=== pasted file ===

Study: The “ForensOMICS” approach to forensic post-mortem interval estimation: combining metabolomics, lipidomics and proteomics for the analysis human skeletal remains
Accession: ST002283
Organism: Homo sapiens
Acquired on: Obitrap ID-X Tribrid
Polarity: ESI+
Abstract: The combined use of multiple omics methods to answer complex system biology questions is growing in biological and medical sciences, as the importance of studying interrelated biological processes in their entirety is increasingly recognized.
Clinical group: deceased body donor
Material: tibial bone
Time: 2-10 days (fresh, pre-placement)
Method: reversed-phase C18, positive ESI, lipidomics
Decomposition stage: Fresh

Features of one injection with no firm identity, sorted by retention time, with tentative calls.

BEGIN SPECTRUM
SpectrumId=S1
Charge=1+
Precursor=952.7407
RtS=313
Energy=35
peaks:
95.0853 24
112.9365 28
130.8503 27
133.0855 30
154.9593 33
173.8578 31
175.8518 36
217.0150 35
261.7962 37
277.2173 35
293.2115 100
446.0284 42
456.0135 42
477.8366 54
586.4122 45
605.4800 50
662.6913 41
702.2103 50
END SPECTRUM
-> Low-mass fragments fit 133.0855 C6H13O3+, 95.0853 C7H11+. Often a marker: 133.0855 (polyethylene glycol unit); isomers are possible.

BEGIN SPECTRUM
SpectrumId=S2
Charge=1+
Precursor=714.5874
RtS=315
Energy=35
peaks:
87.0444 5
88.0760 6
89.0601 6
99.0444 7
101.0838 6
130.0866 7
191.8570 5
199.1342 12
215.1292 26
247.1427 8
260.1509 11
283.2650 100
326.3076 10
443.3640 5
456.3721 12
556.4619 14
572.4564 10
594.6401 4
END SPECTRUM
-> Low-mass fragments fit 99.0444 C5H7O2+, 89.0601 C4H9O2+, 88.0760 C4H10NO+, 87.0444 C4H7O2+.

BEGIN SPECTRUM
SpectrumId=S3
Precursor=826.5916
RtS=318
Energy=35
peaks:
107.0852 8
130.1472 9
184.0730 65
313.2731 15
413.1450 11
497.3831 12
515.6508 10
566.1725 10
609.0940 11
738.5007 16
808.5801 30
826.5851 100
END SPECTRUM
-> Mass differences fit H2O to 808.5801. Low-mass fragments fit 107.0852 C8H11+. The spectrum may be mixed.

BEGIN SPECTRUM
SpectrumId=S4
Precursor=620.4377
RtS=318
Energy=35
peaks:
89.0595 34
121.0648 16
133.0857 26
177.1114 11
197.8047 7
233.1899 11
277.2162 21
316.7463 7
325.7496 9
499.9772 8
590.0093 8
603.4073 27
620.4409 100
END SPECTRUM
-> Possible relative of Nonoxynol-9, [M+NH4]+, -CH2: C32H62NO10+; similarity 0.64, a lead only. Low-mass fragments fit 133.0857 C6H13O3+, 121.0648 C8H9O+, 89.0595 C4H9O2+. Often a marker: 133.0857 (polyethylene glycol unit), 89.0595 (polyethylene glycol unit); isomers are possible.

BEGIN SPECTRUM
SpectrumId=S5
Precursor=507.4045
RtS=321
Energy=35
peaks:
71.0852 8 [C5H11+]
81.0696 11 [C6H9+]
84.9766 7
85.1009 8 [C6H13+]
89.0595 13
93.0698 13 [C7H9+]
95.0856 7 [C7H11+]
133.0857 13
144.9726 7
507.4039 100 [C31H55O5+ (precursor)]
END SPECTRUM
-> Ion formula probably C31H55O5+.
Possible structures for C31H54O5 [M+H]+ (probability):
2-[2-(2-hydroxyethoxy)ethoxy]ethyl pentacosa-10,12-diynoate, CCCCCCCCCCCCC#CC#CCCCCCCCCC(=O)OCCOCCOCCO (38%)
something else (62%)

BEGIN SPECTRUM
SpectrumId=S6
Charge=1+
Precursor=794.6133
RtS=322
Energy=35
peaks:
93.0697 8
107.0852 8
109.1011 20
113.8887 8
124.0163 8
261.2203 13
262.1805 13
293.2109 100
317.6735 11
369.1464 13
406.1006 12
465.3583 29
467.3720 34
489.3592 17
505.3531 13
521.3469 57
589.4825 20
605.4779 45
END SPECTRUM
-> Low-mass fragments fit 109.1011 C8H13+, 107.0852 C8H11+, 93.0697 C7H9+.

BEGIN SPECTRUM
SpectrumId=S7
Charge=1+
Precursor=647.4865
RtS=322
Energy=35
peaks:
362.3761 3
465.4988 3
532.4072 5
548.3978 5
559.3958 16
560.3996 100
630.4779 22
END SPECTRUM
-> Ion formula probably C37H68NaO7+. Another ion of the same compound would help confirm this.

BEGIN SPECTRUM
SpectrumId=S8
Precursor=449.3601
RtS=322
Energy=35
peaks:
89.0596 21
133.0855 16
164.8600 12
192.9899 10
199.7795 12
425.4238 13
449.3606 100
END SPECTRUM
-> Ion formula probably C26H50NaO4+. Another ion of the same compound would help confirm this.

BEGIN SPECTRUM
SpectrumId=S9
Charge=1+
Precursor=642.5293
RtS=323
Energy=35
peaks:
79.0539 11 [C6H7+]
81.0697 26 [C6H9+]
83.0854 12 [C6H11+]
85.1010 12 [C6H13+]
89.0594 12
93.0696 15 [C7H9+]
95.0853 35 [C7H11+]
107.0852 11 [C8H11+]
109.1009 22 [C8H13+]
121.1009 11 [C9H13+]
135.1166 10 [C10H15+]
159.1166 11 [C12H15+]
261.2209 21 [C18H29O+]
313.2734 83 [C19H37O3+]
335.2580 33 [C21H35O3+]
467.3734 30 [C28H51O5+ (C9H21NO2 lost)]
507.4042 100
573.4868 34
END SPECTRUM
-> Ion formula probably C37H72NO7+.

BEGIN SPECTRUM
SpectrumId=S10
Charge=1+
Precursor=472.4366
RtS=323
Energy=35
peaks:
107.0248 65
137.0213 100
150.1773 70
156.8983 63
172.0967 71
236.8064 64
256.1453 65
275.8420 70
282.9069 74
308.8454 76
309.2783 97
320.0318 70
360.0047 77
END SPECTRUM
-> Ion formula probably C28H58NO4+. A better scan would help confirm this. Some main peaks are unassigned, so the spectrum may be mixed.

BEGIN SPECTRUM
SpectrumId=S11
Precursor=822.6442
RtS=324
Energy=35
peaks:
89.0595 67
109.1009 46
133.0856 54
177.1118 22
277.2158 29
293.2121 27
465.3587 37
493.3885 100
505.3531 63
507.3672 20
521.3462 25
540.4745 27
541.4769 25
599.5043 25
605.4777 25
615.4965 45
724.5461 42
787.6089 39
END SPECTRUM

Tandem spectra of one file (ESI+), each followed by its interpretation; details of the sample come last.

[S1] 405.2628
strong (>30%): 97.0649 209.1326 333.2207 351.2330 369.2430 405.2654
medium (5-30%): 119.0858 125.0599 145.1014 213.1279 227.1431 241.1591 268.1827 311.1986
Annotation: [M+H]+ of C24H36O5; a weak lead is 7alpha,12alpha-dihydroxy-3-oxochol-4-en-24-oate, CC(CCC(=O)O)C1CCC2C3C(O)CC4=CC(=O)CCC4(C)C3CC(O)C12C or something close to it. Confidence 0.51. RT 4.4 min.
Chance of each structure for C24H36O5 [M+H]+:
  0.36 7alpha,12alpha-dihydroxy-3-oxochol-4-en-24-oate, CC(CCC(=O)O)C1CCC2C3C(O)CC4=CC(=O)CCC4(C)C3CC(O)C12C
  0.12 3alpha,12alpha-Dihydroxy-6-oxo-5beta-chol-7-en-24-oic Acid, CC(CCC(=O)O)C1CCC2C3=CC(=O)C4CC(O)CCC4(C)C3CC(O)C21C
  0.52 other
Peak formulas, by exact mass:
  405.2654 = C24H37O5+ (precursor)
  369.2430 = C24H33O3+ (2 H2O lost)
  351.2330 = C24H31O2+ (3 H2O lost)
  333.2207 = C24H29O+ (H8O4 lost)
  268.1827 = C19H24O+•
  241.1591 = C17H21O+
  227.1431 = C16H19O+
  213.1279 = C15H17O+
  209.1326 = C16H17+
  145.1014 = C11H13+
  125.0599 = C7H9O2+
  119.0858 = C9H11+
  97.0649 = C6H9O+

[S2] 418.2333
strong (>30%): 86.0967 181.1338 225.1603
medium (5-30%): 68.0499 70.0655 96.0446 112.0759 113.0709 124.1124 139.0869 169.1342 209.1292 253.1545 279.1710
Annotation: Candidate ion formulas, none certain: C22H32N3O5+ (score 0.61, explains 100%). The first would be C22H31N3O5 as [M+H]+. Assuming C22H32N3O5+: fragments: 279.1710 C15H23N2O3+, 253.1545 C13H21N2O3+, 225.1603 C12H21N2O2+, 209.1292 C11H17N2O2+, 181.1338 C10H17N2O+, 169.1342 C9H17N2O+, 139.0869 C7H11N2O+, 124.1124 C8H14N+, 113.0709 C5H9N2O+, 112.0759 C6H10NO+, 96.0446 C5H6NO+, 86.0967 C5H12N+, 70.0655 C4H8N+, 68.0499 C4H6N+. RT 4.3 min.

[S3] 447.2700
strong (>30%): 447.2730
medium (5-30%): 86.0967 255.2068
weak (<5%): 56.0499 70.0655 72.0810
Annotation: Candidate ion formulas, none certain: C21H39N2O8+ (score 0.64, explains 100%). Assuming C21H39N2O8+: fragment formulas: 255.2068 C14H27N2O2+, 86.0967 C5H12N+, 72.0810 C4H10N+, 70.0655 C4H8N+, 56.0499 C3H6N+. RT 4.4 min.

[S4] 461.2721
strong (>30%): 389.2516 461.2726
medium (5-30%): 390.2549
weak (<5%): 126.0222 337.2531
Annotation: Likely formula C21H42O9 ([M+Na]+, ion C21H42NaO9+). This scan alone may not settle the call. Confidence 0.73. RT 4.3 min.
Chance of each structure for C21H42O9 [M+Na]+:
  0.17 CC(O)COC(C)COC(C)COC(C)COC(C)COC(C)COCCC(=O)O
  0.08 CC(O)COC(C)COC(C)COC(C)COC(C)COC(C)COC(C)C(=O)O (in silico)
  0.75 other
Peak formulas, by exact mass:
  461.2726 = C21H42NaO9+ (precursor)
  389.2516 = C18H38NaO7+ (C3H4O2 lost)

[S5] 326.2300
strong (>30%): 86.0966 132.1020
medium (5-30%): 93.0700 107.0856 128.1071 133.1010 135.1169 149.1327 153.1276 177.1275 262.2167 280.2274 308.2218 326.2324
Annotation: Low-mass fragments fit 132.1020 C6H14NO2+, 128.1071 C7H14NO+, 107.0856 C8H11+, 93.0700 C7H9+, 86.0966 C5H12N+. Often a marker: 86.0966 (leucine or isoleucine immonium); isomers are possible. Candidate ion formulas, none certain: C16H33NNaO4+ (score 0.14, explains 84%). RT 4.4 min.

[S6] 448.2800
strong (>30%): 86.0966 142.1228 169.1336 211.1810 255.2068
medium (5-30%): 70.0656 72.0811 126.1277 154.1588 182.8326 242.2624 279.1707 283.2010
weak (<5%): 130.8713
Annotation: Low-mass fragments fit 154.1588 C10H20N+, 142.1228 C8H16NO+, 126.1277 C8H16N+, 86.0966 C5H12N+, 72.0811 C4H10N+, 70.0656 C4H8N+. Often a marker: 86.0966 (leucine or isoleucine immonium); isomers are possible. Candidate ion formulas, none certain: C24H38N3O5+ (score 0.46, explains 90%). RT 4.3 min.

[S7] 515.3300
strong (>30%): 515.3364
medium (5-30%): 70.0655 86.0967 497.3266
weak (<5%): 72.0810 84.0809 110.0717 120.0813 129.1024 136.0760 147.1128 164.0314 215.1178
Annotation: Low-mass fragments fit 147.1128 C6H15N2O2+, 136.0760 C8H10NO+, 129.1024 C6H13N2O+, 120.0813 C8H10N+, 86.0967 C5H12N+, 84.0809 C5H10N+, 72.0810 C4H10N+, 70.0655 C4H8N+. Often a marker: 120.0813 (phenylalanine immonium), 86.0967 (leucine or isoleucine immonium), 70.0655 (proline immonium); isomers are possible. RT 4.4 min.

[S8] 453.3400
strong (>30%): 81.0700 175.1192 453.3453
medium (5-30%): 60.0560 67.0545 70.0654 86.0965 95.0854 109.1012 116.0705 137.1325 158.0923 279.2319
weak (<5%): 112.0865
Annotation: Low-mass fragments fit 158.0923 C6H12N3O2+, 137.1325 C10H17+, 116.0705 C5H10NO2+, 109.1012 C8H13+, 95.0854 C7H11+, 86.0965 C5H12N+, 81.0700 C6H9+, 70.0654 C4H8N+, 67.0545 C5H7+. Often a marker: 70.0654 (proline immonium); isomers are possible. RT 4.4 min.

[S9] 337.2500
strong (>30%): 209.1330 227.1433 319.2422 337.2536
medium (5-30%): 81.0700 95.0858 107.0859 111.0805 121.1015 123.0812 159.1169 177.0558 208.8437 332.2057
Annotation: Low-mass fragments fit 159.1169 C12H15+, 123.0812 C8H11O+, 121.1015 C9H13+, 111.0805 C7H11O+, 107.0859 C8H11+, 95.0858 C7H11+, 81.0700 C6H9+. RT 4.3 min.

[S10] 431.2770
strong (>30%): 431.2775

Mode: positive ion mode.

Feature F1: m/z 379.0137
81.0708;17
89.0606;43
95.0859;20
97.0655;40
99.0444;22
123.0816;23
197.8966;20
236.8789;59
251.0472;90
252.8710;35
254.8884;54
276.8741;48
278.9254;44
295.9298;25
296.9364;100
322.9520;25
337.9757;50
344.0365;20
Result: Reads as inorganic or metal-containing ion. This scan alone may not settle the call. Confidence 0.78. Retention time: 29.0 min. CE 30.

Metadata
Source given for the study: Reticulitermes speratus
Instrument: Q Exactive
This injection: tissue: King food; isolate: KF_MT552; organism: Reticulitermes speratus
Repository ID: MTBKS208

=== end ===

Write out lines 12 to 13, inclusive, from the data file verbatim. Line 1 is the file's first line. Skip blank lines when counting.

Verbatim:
Features of one injection with no firm identity, sorted by retention time, with tentative calls.

BEGIN SPECTRUM